Mental Metamorphosis of Pregnancy and Postpartum

During pregnancy, individuals not only experience the more obvious: physical body changes, but

they may also experience mental changes. Many outside issues including financial issues,

relationship difficulties, body changes, as well as the physical symptoms of pregnancy are likely

to influence an individual’s mental health. Pregnancy-affected mental changes include increased

fatigue, mood swings or overall moodiness, and forgetfulness (1). Some individuals even

experience a heightened sense of anxiety and depression, while other people’s feelings of anxiety

and depression may decrease during pregnancy. It is important to note that no two individuals

will have the same experience with pregnancy and the hormone changes that come along with it.

When pregnant, one’s body produces a surplus of hormones. The two most prominent hormones

that elevate during pregnancy are progesterone and estrogen. Progesterone is the hormone that

tells one’s body to relax, but for some individuals, this relaxation will come as fatigue or even

sadness. On the other hand, estrogen is known as the “energy hormone.” For some pregnant

people, this may cause a boost of motivation, but for most individuals, it causes mood

imbalances which result in anxiety and irritability (2).

After the child is born, many people experience another wave of psychological changes. Parents

may feel extreme happiness and joy because of the birth of their new baby. They may also feel

stressed, anxious, and depressed due to the newfound responsibility of being caregivers (3).

According to the CDC, anywhere from 1 in 8 to 1 in 5 parents, depending on their specific

circumstances, experience postpartum depression (4). It is completely normal to experience these

thoughts and emotions during this time of newness.

It is important to note that no two individuals will have the same experience with pregnancy and the hormone changes that come along with it

If you are pregnant or in postpartum and experiencing these mental health changes, here are

some tips on how to treat/cope with these feelings...

● Care provider. Whenever something is weighing on an individual’s mind, whether it is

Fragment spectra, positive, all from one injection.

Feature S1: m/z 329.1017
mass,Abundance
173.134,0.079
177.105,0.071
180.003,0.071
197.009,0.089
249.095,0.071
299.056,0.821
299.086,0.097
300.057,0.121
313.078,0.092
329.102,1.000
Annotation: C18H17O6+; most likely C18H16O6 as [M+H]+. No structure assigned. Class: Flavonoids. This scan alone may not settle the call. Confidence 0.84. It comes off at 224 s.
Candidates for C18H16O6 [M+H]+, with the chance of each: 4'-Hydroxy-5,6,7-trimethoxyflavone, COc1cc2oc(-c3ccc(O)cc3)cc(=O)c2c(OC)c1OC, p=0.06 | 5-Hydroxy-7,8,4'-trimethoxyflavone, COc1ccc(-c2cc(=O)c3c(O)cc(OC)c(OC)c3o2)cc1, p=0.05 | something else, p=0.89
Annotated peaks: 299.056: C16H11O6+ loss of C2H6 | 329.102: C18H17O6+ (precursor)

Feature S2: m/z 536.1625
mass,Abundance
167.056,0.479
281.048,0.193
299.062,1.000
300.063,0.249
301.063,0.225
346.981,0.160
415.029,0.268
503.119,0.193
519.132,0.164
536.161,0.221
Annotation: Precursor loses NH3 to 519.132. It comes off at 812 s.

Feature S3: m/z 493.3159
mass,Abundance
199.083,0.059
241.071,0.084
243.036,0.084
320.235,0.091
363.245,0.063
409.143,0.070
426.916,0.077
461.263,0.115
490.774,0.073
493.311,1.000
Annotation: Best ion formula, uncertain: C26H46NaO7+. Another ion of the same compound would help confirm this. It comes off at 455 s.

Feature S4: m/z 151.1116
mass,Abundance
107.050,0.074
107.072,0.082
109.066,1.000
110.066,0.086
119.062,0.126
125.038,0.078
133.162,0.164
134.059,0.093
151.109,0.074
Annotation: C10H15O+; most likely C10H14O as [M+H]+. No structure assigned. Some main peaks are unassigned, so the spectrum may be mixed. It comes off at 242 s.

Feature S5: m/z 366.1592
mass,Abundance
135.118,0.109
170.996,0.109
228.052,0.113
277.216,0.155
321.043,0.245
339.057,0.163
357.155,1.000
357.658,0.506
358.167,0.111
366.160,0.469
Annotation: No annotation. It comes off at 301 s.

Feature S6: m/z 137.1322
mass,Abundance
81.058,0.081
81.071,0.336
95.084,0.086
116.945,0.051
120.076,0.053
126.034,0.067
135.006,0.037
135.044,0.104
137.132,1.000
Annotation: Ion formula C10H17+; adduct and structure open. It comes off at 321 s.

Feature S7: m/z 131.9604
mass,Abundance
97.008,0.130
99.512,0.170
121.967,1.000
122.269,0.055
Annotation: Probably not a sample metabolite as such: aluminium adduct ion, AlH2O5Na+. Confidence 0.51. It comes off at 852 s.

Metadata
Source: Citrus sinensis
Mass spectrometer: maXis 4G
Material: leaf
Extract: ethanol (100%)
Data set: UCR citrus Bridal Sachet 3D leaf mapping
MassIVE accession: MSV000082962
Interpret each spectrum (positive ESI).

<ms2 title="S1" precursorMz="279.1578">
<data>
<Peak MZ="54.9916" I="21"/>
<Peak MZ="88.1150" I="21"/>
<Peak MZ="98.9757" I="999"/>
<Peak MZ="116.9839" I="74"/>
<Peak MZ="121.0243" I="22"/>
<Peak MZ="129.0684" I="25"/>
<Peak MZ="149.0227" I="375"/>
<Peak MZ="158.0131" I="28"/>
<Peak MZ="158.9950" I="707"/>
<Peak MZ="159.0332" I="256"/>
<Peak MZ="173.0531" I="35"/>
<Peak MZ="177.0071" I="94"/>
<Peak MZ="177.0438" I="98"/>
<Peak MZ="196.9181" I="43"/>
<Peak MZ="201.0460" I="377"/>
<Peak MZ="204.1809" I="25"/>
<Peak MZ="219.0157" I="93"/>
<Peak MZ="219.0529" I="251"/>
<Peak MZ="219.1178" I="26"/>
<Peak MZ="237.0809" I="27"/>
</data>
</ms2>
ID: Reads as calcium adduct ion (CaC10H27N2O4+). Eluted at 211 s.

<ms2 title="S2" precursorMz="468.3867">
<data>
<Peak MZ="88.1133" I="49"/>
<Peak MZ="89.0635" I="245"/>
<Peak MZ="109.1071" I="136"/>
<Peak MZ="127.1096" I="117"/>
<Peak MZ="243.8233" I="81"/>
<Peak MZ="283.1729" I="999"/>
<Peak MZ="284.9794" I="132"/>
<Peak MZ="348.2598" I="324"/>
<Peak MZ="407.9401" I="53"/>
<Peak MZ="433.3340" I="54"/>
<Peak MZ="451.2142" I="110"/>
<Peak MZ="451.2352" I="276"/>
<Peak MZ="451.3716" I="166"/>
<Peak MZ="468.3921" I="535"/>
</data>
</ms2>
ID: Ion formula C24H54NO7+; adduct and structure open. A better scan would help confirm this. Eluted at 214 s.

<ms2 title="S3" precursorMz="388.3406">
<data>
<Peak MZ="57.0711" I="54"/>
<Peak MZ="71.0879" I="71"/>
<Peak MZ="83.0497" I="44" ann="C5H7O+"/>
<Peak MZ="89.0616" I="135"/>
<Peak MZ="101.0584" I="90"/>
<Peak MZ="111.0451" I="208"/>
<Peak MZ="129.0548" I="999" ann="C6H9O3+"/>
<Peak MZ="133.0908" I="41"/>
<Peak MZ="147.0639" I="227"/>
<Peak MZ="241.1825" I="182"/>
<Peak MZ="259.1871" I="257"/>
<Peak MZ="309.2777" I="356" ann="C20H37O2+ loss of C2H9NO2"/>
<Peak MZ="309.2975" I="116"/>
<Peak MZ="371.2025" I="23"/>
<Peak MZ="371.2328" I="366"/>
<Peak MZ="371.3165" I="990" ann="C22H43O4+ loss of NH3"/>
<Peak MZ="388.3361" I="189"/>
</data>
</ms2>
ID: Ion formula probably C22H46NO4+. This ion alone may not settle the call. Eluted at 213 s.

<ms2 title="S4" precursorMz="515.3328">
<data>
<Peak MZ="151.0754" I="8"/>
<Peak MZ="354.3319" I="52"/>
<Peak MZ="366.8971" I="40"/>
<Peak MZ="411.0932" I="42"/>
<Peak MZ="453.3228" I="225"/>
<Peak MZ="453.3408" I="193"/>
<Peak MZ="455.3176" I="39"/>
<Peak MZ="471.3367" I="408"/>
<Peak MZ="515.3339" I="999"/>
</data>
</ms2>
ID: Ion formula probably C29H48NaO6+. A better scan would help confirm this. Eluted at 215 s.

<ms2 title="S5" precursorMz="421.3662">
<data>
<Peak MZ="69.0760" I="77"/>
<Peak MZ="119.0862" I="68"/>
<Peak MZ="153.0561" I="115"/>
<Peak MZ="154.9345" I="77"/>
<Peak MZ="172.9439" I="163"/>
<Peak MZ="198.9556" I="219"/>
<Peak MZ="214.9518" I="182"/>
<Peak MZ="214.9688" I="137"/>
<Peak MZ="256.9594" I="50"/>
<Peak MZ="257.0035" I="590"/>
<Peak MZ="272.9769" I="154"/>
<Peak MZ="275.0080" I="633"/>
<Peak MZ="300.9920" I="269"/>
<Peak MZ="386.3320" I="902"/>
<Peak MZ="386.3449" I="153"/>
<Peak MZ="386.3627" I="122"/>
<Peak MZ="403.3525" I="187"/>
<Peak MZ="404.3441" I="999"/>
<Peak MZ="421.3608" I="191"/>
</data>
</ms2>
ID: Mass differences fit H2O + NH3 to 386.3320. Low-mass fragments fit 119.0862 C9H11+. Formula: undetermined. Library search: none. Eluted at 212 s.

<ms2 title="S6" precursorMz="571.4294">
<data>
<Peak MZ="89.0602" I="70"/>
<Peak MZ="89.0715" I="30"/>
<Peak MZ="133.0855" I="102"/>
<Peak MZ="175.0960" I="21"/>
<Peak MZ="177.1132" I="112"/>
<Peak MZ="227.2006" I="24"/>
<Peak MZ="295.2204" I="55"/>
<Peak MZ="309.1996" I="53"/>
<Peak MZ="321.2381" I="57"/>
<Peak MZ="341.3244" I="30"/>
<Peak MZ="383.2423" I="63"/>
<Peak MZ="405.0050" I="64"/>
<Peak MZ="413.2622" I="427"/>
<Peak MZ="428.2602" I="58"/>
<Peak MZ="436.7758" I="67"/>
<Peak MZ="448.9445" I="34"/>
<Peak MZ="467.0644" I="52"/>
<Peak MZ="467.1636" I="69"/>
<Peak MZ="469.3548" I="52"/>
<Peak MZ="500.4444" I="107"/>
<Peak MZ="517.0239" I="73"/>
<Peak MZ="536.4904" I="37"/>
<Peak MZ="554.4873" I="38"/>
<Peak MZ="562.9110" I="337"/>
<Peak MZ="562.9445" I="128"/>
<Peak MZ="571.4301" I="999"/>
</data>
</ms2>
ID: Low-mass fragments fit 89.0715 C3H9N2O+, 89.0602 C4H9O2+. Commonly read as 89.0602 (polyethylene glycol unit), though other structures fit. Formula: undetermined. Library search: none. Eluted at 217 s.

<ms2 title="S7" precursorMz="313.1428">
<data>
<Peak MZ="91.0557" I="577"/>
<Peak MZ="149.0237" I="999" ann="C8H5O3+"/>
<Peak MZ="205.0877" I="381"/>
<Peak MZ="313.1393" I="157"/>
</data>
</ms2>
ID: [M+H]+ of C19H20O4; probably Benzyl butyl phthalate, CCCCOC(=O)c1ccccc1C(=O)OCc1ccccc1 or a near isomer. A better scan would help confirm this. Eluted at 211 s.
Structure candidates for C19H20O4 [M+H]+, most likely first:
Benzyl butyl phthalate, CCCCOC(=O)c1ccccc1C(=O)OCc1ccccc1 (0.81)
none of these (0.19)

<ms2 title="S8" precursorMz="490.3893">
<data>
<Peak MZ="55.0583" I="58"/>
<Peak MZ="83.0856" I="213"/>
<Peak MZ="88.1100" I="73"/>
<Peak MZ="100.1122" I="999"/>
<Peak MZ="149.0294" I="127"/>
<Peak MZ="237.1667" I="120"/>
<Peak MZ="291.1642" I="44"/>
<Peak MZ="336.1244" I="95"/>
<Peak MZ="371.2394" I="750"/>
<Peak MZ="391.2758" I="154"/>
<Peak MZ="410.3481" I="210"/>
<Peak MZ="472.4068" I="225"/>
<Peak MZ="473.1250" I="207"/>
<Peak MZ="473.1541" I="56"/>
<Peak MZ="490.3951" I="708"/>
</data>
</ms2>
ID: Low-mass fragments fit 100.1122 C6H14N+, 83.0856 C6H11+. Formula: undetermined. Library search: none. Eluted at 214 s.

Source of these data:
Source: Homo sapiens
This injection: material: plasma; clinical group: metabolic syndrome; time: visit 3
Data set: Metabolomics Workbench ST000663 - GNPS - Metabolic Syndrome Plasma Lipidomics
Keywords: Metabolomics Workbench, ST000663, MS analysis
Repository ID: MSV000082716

concerning mental health, the physical changes of pregnancy, or even if one is wondering

whether or not their baby is the size of an avocado yet, it is important to always be

transparent with your care provider. They know the best plan of action for you!

● Counseling or a Doula. A counselor or a doula could be a great addition to an

individual’s support system during pregnancy and postpartum. The CCCN works in

collaboration with Beyond the Bump, Doula Teresa, and many other certified doulas who

can help aid in one’s pregnancy and postpartum journey.

● Exercise. Taking a walk, yoga, or meditation can be helpful outlets in aiding one’s mental

health during pregnancy and postpartum. Mild exercise, like walking, helps to stabilize

one’s mood and boosts an individual’s serotonin levels, which promotes an increase in

overall happiness (5).

● Be Gentle. It is always important, but especially during this time, to take it easy on

oneself. You are not alone in what you are experiencing and these feelings are primarily

caused by the hormones talked about above, so now is the best time to be a bit more

gentle with oneself.


Authored by:

Julianna La Coco, CCCN Intern


1) Healthwise Staff, Emotional Changes During Pregnancy, University of Michigan Health,

https://www.uofmhealth.org/health-library/tn10071

2) Pratap Kumar and Navneet Magon, Hormones in Pregnancy, US National Library of

Medicine, https://www.ncbi.nlm.nih.gov/pmc/articles/PMC3640235/

3) Christina Murphey, Patricia Carter, Larry R. Price, Jane Dimmitt Champion, and Francine

Nichols, Psychological Distress in Healthy Low-Risk First-Time Mothers during the

Postpartum Period: An Exploratory Study, Nursing Research and Practice,

https://doi.org/10.1155/2017/8415083

4) Postpartum Depression, Centers for Disease Control and Prevention,

https://www.cdc.gov/reproductivehealth/depression/index.htm

5) Alan Frazer and Julie G Hensler, Serotonin Involvement in Physiological Function and

Behavior, Basic Neurochemistry, https://www.ncbi.nlm.nih.gov/books/NBK27940/


Reminder: CCCN does not give medical advice. This is for informational purposes only.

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